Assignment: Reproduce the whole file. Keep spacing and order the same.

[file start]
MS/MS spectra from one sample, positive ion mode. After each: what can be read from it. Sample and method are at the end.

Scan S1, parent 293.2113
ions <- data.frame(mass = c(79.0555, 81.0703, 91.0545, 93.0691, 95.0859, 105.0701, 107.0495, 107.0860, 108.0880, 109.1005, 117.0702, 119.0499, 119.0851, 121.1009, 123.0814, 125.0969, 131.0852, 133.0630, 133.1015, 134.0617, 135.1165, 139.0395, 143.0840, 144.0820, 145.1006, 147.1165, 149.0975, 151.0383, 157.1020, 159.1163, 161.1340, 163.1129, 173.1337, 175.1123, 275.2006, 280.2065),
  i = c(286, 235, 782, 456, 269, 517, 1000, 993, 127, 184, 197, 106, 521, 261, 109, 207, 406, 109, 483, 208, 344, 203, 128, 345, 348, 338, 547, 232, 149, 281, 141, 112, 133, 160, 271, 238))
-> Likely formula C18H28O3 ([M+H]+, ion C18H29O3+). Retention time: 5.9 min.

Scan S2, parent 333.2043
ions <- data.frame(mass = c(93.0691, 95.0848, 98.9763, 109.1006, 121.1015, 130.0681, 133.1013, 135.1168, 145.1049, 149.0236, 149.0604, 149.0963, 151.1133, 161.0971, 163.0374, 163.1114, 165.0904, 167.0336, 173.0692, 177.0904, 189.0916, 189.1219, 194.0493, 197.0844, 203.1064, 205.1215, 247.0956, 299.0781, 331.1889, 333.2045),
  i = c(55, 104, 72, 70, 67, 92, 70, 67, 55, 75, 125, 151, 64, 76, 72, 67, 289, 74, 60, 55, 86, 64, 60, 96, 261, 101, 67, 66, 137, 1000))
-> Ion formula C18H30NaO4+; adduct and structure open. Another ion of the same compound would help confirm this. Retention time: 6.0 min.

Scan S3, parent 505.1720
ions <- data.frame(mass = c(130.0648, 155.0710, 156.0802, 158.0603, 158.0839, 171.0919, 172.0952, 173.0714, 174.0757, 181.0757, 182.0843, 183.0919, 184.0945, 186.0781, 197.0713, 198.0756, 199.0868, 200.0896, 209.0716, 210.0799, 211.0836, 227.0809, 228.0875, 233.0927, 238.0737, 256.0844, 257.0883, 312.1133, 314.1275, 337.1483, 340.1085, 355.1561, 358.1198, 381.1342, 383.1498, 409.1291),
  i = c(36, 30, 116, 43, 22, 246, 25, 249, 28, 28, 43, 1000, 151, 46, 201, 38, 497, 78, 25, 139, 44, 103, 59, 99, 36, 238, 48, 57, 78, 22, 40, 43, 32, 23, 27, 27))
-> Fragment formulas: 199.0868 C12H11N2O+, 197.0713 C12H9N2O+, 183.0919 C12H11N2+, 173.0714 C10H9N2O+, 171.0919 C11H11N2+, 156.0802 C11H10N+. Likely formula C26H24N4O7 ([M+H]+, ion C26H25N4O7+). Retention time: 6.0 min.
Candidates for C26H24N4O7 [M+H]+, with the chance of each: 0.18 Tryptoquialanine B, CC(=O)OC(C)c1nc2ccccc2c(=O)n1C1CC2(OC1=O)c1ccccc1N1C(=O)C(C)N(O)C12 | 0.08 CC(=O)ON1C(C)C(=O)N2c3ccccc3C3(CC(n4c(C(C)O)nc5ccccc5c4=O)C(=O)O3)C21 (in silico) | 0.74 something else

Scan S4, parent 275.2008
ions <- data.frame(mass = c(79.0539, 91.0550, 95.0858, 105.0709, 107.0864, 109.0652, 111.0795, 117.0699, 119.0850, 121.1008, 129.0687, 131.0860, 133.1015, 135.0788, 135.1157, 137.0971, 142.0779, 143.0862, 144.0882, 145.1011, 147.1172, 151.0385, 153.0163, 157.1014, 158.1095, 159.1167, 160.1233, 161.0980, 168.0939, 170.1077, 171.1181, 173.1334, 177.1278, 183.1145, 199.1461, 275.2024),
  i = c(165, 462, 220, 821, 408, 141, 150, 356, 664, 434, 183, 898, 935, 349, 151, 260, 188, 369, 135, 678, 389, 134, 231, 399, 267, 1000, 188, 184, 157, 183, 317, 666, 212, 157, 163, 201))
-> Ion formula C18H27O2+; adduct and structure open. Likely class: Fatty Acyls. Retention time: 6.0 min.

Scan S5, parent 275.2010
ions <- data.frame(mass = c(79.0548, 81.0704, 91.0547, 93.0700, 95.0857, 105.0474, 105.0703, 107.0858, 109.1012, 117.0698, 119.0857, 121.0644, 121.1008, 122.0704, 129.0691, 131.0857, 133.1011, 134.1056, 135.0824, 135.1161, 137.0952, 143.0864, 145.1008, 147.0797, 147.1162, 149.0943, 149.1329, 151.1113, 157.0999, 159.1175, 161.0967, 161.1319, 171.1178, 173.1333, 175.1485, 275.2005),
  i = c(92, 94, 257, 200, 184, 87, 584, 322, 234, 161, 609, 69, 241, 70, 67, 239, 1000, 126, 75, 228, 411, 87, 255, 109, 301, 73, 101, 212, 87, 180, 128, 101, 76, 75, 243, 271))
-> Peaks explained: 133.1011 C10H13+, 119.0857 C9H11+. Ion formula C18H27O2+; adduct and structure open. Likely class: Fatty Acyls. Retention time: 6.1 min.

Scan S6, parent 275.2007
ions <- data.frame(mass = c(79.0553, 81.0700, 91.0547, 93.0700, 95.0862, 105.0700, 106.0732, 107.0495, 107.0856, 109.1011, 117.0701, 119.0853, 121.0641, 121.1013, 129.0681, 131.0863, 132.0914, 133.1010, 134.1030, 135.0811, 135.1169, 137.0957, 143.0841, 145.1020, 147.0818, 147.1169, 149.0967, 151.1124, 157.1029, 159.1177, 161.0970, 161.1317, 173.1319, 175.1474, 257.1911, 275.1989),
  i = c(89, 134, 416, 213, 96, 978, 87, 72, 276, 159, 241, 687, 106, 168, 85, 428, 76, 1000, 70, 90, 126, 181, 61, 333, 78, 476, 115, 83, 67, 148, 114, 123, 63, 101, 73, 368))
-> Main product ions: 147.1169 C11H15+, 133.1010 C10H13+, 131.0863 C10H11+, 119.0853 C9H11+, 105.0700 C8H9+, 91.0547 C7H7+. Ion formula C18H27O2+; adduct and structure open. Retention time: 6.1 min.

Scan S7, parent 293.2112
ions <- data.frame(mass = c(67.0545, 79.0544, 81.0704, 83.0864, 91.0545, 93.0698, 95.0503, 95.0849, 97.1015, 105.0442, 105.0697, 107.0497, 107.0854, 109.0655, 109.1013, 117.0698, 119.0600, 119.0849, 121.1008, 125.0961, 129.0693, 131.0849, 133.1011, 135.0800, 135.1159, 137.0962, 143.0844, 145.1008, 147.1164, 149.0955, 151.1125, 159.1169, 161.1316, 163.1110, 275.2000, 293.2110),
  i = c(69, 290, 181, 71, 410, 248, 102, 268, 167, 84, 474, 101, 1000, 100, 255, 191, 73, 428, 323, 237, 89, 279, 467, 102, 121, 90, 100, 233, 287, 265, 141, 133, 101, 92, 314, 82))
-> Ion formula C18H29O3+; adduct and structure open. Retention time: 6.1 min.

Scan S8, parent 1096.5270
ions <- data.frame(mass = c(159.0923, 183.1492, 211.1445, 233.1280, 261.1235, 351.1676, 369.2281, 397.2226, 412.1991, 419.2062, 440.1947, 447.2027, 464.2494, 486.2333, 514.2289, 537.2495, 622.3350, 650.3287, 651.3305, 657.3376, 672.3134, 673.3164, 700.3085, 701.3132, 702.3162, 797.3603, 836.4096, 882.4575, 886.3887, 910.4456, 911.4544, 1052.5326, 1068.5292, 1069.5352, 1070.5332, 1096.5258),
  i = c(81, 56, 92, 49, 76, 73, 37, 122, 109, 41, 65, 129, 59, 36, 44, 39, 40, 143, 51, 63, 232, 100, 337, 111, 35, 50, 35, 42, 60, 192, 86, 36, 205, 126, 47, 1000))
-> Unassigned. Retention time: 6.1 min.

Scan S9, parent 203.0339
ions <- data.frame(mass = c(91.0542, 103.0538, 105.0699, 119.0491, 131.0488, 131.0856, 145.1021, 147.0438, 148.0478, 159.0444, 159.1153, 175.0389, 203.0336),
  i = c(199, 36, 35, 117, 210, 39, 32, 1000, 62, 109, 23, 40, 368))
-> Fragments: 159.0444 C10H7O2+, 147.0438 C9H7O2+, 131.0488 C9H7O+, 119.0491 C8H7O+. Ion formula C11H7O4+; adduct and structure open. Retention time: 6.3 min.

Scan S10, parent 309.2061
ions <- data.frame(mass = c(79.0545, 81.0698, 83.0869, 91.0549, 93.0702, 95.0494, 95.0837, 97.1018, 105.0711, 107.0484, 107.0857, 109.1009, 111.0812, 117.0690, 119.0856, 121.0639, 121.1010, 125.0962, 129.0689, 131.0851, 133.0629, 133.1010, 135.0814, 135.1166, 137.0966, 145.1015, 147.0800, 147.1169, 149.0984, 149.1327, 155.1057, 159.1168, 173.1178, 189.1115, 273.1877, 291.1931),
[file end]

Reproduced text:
MS/MS spectra from one sample, positive ion mode. After each: what can be read from it. Sample and method are at the end.

Scan S1, parent 293.2113
ions <- data.frame(mass = c(79.0555, 81.0703, 91.0545, 93.0691, 95.0859, 105.0701, 107.0495, 107.0860, 108.0880, 109.1005, 117.0702, 119.0499, 119.0851, 121.1009, 123.0814, 125.0969, 131.0852, 133.0630, 133.1015, 134.0617, 135.1165, 139.0395, 143.0840, 144.0820, 145.1006, 147.1165, 149.0975, 151.0383, 157.1020, 159.1163, 161.1340, 163.1129, 173.1337, 175.1123, 275.2006, 280.2065),
  i = c(286, 235, 782, 456, 269, 517, 1000, 993, 127, 184, 197, 106, 521, 261, 109, 207, 406, 109, 483, 208, 344, 203, 128, 345, 348, 338, 547, 232, 149, 281, 141, 112, 133, 160, 271, 238))
-> Likely formula C18H28O3 ([M+H]+, ion C18H29O3+). Retention time: 5.9 min.

Scan S2, parent 333.2043
ions <- data.frame(mass = c(93.0691, 95.0848, 98.9763, 109.1006, 121.1015, 130.0681, 133.1013, 135.1168, 145.1049, 149.0236, 149.0604, 149.0963, 151.1133, 161.0971, 163.0374, 163.1114, 165.0904, 167.0336, 173.0692, 177.0904, 189.0916, 189.1219, 194.0493, 197.0844, 203.1064, 205.1215, 247.0956, 299.0781, 331.1889, 333.2045),
  i = c(55, 104, 72, 70, 67, 92, 70, 67, 55, 75, 125, 151, 64, 76, 72, 67, 289, 74, 60, 55, 86, 64, 60, 96, 261, 101, 67, 66, 137, 1000))
-> Ion formula C18H30NaO4+; adduct and structure open. Another ion of the same compound would help confirm this. Retention time: 6.0 min.

Scan S3, parent 505.1720
ions <- data.frame(mass = c(130.0648, 155.0710, 156.0802, 158.0603, 158.0839, 171.0919, 172.0952, 173.0714, 174.0757, 181.0757, 182.0843, 183.0919, 184.0945, 186.0781, 197.0713, 198.0756, 199.0868, 200.0896, 209.0716, 210.0799, 211.0836, 227.0809, 228.0875, 233.0927, 238.0737, 256.0844, 257.0883, 312.1133, 314.1275, 337.1483, 340.1085, 355.1561, 358.1198, 381.1342, 383.1498, 409.1291),
  i = c(36, 30, 116, 43, 22, 246, 25, 249, 28, 28, 43, 1000, 151, 46, 201, 38, 497, 78, 25, 139, 44, 103, 59, 99, 36, 238, 48, 57, 78, 22, 40, 43, 32, 23, 27, 27))
-> Fragment formulas: 199.0868 C12H11N2O+, 197.0713 C12H9N2O+, 183.0919 C12H11N2+, 173.0714 C10H9N2O+, 171.0919 C11H11N2+, 156.0802 C11H10N+. Likely formula C26H24N4O7 ([M+H]+, ion C26H25N4O7+). Retention time: 6.0 min.
Candidates for C26H24N4O7 [M+H]+, with the chance of each: 0.18 Tryptoquialanine B, CC(=O)OC(C)c1nc2ccccc2c(=O)n1C1CC2(OC1=O)c1ccccc1N1C(=O)C(C)N(O)C12 | 0.08 CC(=O)ON1C(C)C(=O)N2c3ccccc3C3(CC(n4c(C(C)O)nc5ccccc5c4=O)C(=O)O3)C21 (in silico) | 0.74 something else

Scan S4, parent 275.2008
ions <- data.frame(mass = c(79.0539, 91.0550, 95.0858, 105.0709, 107.0864, 109.0652, 111.0795, 117.0699, 119.0850, 121.1008, 129.0687, 131.0860, 133.1015, 135.0788, 135.1157, 137.0971, 142.0779, 143.0862, 144.0882, 145.1011, 147.1172, 151.0385, 153.0163, 157.1014, 158.1095, 159.1167, 160.1233, 161.0980, 168.0939, 170.1077, 171.1181, 173.1334, 177.1278, 183.1145, 199.1461, 275.2024),
  i = c(165, 462, 220, 821, 408, 141, 150, 356, 664, 434, 183, 898, 935, 349, 151, 260, 188, 369, 135, 678, 389, 134, 231, 399, 267, 1000, 188, 184, 157, 183, 317, 666, 212, 157, 163, 201))
-> Ion formula C18H27O2+; adduct and structure open. Likely class: Fatty Acyls. Retention time: 6.0 min.

Scan S5, parent 275.2010
ions <- data.frame(mass = c(79.0548, 81.0704, 91.0547, 93.0700, 95.0857, 105.0474, 105.0703, 107.0858, 109.1012, 117.0698, 119.0857, 121.0644, 121.1008, 122.0704, 129.0691, 131.0857, 133.1011, 134.1056, 135.0824, 135.1161, 137.0952, 143.0864, 145.1008, 147.0797, 147.1162, 149.0943, 149.1329, 151.1113, 157.0999, 159.1175, 161.0967, 161.1319, 171.1178, 173.1333, 175.1485, 275.2005),
  i = c(92, 94, 257, 200, 184, 87, 584, 322, 234, 161, 609, 69, 241, 70, 67, 239, 1000, 126, 75, 228, 411, 87, 255, 109, 301, 73, 101, 212, 87, 180, 128, 101, 76, 75, 243, 271))
-> Peaks explained: 133.1011 C10H13+, 119.0857 C9H11+. Ion formula C18H27O2+; adduct and structure open. Likely class: Fatty Acyls. Retention time: 6.1 min.

Scan S6, parent 275.2007
ions <- data.frame(mass = c(79.0553, 81.0700, 91.0547, 93.0700, 95.0862, 105.0700, 106.0732, 107.0495, 107.0856, 109.1011, 117.0701, 119.0853, 121.0641, 121.1013, 129.0681, 131.0863, 132.0914, 133.1010, 134.1030, 135.0811, 135.1169, 137.0957, 143.0841, 145.1020, 147.0818, 147.1169, 149.0967, 151.1124, 157.1029, 159.1177, 161.0970, 161.1317, 173.1319, 175.1474, 257.1911, 275.1989),
  i = c(89, 134, 416, 213, 96, 978, 87, 72, 276, 159, 241, 687, 106, 168, 85, 428, 76, 1000, 70, 90, 126, 181, 61, 333, 78, 476, 115, 83, 67, 148, 114, 123, 63, 101, 73, 368))
-> Main product ions: 147.1169 C11H15+, 133.1010 C10H13+, 131.0863 C10H11+, 119.0853 C9H11+, 105.0700 C8H9+, 91.0547 C7H7+. Ion formula C18H27O2+; adduct and structure open. Retention time: 6.1 min.

Scan S7, parent 293.2112
ions <- data.frame(mass = c(67.0545, 79.0544, 81.0704, 83.0864, 91.0545, 93.0698, 95.0503, 95.0849, 97.1015, 105.0442, 105.0697, 107.0497, 107.0854, 109.0655, 109.1013, 117.0698, 119.0600, 119.0849, 121.1008, 125.0961, 129.0693, 131.0849, 133.1011, 135.0800, 135.1159, 137.0962, 143.0844, 145.1008, 147.1164, 149.0955, 151.1125, 159.1169, 161.1316, 163.1110, 275.2000, 293.2110),
  i = c(69, 290, 181, 71, 410, 248, 102, 268, 167, 84, 474, 101, 1000, 100, 255, 191, 73, 428, 323, 237, 89, 279, 467, 102, 121, 90, 100, 233, 287, 265, 141, 133, 101, 92, 314, 82))
-> Ion formula C18H29O3+; adduct and structure open. Retention time: 6.1 min.

Scan S8, parent 1096.5270
ions <- data.frame(mass = c(159.0923, 183.1492, 211.1445, 233.1280, 261.1235, 351.1676, 369.2281, 397.2226, 412.1991, 419.2062, 440.1947, 447.2027, 464.2494, 486.2333, 514.2289, 537.2495, 622.3350, 650.3287, 651.3305, 657.3376, 672.3134, 673.3164, 700.3085, 701.3132, 702.3162, 797.3603, 836.4096, 882.4575, 886.3887, 910.4456, 911.4544, 1052.5326, 1068.5292, 1069.5352, 1070.5332, 1096.5258),
  i = c(81, 56, 92, 49, 76, 73, 37, 122, 109, 41, 65, 129, 59, 36, 44, 39, 40, 143, 51, 63, 232, 100, 337, 111, 35, 50, 35, 42, 60, 192, 86, 36, 205, 126, 47, 1000))
-> Unassigned. Retention time: 6.1 min.

Scan S9, parent 203.0339
ions <- data.frame(mass = c(91.0542, 103.0538, 105.0699, 119.0491, 131.0488, 131.0856, 145.1021, 147.0438, 148.0478, 159.0444, 159.1153, 175.0389, 203.0336),
  i = c(199, 36, 35, 117, 210, 39, 32, 1000, 62, 109, 23, 40, 368))
-> Fragments: 159.0444 C10H7O2+, 147.0438 C9H7O2+, 131.0488 C9H7O+, 119.0491 C8H7O+. Ion formula C11H7O4+; adduct and structure open. Retention time: 6.3 min.

Scan S10, parent 309.2061
ions <- data.frame(mass = c(79.0545, 81.0698, 83.0869, 91.0549, 93.0702, 95.0494, 95.0837, 97.1018, 105.0711, 107.0484, 107.0857, 109.1009, 111.0812, 117.0690, 119.0856, 121.0639, 121.1010, 125.0962, 129.0689, 131.0851, 133.0629, 133.1010, 135.0814, 135.1166, 137.0966, 145.1015, 147.0800, 147.1169, 149.0984, 149.1327, 155.1057, 159.1168, 173.1178, 189.1115, 273.1877, 291.1931),